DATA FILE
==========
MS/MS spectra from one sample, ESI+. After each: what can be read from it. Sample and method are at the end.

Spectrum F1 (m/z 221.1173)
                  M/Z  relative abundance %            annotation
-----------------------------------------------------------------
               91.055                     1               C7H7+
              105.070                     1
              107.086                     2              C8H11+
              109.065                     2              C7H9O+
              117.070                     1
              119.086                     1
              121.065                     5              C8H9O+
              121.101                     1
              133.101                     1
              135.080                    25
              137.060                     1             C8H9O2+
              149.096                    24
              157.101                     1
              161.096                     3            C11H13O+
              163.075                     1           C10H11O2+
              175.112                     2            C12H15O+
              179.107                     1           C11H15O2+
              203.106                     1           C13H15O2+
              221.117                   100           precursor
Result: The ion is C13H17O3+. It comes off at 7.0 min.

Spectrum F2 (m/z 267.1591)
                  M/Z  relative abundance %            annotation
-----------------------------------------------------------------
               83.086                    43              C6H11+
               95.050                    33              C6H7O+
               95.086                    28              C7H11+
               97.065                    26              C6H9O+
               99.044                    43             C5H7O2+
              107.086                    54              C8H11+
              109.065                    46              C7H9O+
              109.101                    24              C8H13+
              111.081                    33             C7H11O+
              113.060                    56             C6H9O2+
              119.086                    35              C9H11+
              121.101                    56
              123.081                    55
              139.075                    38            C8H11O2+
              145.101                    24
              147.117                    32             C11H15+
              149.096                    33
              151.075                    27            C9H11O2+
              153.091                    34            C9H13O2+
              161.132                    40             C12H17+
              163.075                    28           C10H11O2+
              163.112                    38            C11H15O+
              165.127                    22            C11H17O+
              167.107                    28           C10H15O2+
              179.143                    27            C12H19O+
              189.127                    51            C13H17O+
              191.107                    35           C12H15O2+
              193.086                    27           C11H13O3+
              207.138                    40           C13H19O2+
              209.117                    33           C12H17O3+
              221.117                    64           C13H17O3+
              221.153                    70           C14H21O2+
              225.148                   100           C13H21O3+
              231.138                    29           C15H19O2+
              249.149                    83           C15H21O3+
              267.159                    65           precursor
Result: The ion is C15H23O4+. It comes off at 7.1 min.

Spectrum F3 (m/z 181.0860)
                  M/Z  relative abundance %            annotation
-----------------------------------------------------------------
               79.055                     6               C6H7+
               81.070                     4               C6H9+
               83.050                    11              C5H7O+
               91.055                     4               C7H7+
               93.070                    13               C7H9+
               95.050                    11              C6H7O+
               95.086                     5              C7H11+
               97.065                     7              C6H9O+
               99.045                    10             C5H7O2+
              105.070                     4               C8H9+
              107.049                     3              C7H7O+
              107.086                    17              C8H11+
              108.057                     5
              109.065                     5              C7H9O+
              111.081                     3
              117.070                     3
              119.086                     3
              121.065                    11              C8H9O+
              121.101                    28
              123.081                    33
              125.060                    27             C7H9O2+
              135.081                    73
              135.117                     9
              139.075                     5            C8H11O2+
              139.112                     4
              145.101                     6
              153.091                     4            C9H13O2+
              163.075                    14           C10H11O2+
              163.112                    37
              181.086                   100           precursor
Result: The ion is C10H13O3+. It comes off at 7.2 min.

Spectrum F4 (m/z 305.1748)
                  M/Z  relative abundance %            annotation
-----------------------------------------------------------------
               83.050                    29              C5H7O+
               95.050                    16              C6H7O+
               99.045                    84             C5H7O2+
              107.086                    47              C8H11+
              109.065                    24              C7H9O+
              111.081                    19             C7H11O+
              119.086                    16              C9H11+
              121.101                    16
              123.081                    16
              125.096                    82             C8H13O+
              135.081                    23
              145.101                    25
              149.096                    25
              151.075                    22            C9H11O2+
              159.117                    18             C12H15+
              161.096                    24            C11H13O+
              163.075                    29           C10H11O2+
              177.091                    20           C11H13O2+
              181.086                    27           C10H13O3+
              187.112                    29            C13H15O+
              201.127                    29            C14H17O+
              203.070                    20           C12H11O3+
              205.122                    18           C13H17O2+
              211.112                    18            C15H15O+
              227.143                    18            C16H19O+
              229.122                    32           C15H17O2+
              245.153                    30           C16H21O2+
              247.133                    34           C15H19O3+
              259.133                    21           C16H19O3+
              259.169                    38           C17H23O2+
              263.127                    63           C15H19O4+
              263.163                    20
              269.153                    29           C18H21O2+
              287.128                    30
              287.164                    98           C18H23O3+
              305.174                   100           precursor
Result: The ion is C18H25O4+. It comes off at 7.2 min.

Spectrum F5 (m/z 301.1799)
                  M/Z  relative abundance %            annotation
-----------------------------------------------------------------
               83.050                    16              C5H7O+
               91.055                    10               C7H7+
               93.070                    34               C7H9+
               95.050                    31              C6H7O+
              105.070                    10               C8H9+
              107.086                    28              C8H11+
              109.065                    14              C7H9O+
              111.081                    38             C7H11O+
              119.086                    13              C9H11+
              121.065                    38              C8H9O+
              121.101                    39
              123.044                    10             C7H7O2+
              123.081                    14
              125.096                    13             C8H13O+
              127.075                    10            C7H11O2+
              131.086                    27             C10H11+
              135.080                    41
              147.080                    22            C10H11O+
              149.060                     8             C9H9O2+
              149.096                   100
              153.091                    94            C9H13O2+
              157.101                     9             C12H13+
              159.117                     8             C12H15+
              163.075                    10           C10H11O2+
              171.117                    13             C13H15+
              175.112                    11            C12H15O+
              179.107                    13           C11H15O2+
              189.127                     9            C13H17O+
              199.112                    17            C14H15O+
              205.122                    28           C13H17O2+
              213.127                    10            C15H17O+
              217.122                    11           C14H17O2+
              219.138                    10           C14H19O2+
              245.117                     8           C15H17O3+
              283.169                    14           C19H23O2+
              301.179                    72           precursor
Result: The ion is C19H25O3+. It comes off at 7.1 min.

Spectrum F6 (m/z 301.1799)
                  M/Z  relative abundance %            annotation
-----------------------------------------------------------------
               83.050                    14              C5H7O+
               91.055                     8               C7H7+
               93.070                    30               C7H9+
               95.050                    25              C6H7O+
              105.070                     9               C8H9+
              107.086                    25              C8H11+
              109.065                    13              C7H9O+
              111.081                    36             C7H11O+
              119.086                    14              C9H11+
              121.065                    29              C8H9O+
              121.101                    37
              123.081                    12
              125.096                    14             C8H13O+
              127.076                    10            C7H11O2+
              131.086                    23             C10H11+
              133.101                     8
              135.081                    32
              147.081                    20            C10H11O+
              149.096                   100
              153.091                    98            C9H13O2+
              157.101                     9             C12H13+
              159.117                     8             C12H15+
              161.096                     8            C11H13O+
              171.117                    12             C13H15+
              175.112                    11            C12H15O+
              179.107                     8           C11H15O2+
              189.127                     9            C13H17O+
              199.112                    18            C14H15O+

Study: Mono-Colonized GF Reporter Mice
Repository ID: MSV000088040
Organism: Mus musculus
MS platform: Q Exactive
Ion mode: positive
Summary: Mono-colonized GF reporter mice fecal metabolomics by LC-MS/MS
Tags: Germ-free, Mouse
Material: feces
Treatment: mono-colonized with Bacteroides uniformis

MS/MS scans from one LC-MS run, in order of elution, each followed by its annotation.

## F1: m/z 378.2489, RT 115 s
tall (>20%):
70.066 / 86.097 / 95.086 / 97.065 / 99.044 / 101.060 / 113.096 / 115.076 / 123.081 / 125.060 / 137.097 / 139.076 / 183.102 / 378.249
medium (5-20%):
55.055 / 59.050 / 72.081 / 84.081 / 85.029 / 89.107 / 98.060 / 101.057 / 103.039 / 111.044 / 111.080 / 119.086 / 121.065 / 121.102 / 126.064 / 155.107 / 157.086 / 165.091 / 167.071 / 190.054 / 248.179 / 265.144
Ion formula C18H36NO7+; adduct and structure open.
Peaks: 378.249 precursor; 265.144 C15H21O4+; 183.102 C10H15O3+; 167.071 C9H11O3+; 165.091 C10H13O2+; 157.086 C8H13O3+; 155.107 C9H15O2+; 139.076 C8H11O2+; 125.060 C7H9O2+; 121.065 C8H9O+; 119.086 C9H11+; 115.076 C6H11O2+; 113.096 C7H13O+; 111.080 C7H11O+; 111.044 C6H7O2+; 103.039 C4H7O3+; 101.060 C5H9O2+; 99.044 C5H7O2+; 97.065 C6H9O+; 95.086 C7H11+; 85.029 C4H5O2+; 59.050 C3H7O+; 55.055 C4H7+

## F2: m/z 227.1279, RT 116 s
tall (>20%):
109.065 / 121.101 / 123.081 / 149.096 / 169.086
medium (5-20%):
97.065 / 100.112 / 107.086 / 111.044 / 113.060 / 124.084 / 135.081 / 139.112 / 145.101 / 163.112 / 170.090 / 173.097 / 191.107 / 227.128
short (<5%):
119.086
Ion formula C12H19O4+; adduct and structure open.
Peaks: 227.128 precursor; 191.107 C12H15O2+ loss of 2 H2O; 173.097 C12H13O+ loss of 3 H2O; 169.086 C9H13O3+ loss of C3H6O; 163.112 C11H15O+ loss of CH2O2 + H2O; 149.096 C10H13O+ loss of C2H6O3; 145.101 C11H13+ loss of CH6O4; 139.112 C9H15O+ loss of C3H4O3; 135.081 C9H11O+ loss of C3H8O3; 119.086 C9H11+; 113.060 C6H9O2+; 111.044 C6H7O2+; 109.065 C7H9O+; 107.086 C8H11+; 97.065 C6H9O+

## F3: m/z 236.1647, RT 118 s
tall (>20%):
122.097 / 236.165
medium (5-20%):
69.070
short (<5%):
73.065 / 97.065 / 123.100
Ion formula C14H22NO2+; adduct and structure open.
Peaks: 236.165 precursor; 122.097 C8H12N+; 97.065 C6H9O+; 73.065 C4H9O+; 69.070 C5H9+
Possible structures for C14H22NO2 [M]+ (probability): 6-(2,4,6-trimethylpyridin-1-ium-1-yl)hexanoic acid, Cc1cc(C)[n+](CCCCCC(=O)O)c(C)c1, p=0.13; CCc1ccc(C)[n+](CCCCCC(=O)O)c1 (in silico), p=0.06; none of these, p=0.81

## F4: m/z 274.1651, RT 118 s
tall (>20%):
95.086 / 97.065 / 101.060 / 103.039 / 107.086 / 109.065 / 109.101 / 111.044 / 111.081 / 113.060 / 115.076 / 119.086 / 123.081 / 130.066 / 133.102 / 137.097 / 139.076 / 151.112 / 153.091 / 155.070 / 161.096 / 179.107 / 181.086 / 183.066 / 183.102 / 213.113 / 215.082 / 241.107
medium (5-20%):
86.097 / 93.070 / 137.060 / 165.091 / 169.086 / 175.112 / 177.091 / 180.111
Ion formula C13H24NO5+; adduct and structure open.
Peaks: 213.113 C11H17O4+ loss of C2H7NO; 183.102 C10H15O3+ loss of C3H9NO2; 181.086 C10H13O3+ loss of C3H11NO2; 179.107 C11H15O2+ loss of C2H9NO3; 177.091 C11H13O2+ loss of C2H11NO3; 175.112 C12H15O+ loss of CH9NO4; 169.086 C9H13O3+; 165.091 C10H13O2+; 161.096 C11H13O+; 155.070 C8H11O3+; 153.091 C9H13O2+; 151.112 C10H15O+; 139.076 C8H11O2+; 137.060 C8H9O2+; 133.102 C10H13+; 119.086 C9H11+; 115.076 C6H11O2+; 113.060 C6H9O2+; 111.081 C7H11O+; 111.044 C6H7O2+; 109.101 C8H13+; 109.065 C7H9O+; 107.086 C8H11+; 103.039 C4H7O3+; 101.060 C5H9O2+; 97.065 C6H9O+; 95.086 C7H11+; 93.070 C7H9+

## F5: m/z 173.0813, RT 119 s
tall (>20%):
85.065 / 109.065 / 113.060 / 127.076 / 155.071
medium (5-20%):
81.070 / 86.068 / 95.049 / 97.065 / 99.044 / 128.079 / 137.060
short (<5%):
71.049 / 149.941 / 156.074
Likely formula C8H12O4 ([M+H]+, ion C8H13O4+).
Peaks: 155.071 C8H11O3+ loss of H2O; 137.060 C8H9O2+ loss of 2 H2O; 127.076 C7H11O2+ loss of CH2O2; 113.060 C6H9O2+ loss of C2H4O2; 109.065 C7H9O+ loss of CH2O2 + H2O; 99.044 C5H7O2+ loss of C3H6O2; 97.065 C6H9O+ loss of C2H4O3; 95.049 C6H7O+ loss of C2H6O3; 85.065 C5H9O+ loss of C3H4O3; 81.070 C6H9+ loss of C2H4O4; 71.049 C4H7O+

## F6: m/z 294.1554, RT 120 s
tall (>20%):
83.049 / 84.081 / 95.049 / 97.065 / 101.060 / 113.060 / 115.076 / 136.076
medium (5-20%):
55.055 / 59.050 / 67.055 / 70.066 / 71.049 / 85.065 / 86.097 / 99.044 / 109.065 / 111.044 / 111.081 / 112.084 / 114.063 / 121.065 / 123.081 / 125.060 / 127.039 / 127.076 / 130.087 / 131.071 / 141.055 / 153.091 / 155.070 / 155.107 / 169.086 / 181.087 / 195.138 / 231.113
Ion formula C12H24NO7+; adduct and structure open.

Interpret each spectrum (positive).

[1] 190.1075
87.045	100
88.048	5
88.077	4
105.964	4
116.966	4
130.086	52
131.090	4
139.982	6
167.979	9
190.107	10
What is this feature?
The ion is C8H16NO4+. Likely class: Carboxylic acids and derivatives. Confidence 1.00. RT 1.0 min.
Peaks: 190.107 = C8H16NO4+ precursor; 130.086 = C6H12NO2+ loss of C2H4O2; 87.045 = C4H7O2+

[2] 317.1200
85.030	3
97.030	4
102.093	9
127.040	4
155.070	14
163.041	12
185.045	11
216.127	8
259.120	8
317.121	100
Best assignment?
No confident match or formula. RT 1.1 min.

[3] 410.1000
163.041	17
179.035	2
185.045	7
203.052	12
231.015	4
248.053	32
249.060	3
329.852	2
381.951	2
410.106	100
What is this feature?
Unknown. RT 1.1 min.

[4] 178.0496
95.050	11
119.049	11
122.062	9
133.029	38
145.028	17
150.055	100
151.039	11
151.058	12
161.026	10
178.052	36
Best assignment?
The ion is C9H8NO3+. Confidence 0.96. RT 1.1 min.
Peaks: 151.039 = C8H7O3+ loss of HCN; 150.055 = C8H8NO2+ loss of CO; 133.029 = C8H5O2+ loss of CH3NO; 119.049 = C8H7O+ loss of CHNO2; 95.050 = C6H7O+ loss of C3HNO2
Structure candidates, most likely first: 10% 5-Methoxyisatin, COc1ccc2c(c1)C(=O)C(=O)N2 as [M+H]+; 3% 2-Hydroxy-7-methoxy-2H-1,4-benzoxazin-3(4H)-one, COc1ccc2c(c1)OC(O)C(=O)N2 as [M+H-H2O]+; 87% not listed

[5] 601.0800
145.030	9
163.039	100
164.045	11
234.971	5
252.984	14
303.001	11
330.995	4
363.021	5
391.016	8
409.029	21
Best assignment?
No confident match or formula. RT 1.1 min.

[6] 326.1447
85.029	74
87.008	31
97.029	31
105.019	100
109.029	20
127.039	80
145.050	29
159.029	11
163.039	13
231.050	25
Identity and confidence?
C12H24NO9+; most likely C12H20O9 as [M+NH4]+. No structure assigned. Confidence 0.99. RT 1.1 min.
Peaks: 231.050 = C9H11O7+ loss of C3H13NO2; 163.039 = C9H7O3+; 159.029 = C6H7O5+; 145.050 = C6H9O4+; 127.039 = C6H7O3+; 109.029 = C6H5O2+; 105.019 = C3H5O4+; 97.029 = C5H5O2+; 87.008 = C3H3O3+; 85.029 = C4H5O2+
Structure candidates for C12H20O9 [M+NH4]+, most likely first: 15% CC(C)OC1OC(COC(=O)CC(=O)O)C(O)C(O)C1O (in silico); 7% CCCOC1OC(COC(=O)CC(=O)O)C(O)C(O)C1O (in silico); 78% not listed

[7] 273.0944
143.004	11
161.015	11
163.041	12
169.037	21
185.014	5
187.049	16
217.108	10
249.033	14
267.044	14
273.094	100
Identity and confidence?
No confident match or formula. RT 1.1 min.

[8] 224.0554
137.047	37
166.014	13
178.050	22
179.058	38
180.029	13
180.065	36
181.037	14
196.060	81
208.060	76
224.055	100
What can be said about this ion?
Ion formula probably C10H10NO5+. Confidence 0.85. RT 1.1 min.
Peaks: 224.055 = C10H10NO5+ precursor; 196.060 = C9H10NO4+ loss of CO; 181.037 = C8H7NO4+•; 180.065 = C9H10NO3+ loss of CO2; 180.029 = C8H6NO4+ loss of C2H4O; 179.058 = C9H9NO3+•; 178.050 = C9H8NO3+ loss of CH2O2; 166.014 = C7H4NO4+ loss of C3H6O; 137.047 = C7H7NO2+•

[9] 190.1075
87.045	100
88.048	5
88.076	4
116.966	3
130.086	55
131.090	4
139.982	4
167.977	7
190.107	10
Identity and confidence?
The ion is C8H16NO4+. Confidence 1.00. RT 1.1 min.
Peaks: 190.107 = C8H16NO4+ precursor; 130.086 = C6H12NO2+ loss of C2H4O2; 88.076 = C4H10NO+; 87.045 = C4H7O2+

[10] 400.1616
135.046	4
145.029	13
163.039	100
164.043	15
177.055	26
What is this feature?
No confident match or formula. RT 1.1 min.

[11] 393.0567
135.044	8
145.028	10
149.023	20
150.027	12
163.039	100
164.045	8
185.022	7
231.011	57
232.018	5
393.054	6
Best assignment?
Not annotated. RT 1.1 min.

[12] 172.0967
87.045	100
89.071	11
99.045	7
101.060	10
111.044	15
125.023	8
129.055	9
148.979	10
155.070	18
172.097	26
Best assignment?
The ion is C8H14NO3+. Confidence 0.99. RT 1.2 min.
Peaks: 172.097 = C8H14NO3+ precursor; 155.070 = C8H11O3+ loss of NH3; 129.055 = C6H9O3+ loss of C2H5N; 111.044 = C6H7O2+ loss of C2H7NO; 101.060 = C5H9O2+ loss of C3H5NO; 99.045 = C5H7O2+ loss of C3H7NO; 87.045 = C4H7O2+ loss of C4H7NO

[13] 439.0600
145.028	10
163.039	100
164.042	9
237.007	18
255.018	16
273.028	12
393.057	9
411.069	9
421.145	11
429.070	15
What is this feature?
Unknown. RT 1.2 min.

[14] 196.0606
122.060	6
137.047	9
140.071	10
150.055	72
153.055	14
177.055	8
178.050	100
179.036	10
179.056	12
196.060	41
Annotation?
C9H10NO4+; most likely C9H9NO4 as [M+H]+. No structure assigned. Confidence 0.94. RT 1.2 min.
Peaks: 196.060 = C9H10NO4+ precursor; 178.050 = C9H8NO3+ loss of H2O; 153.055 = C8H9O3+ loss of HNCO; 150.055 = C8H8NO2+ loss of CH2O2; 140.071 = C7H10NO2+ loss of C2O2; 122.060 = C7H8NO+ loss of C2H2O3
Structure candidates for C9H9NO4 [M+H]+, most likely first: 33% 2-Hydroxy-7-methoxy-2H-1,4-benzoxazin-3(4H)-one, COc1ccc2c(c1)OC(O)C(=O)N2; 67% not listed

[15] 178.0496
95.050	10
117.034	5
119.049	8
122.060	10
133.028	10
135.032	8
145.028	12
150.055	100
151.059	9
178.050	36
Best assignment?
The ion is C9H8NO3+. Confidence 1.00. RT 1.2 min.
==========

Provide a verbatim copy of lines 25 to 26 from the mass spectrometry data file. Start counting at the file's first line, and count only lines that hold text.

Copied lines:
Spectrum F2 (m/z 267.1591)
                  M/Z  relative abundance %            annotation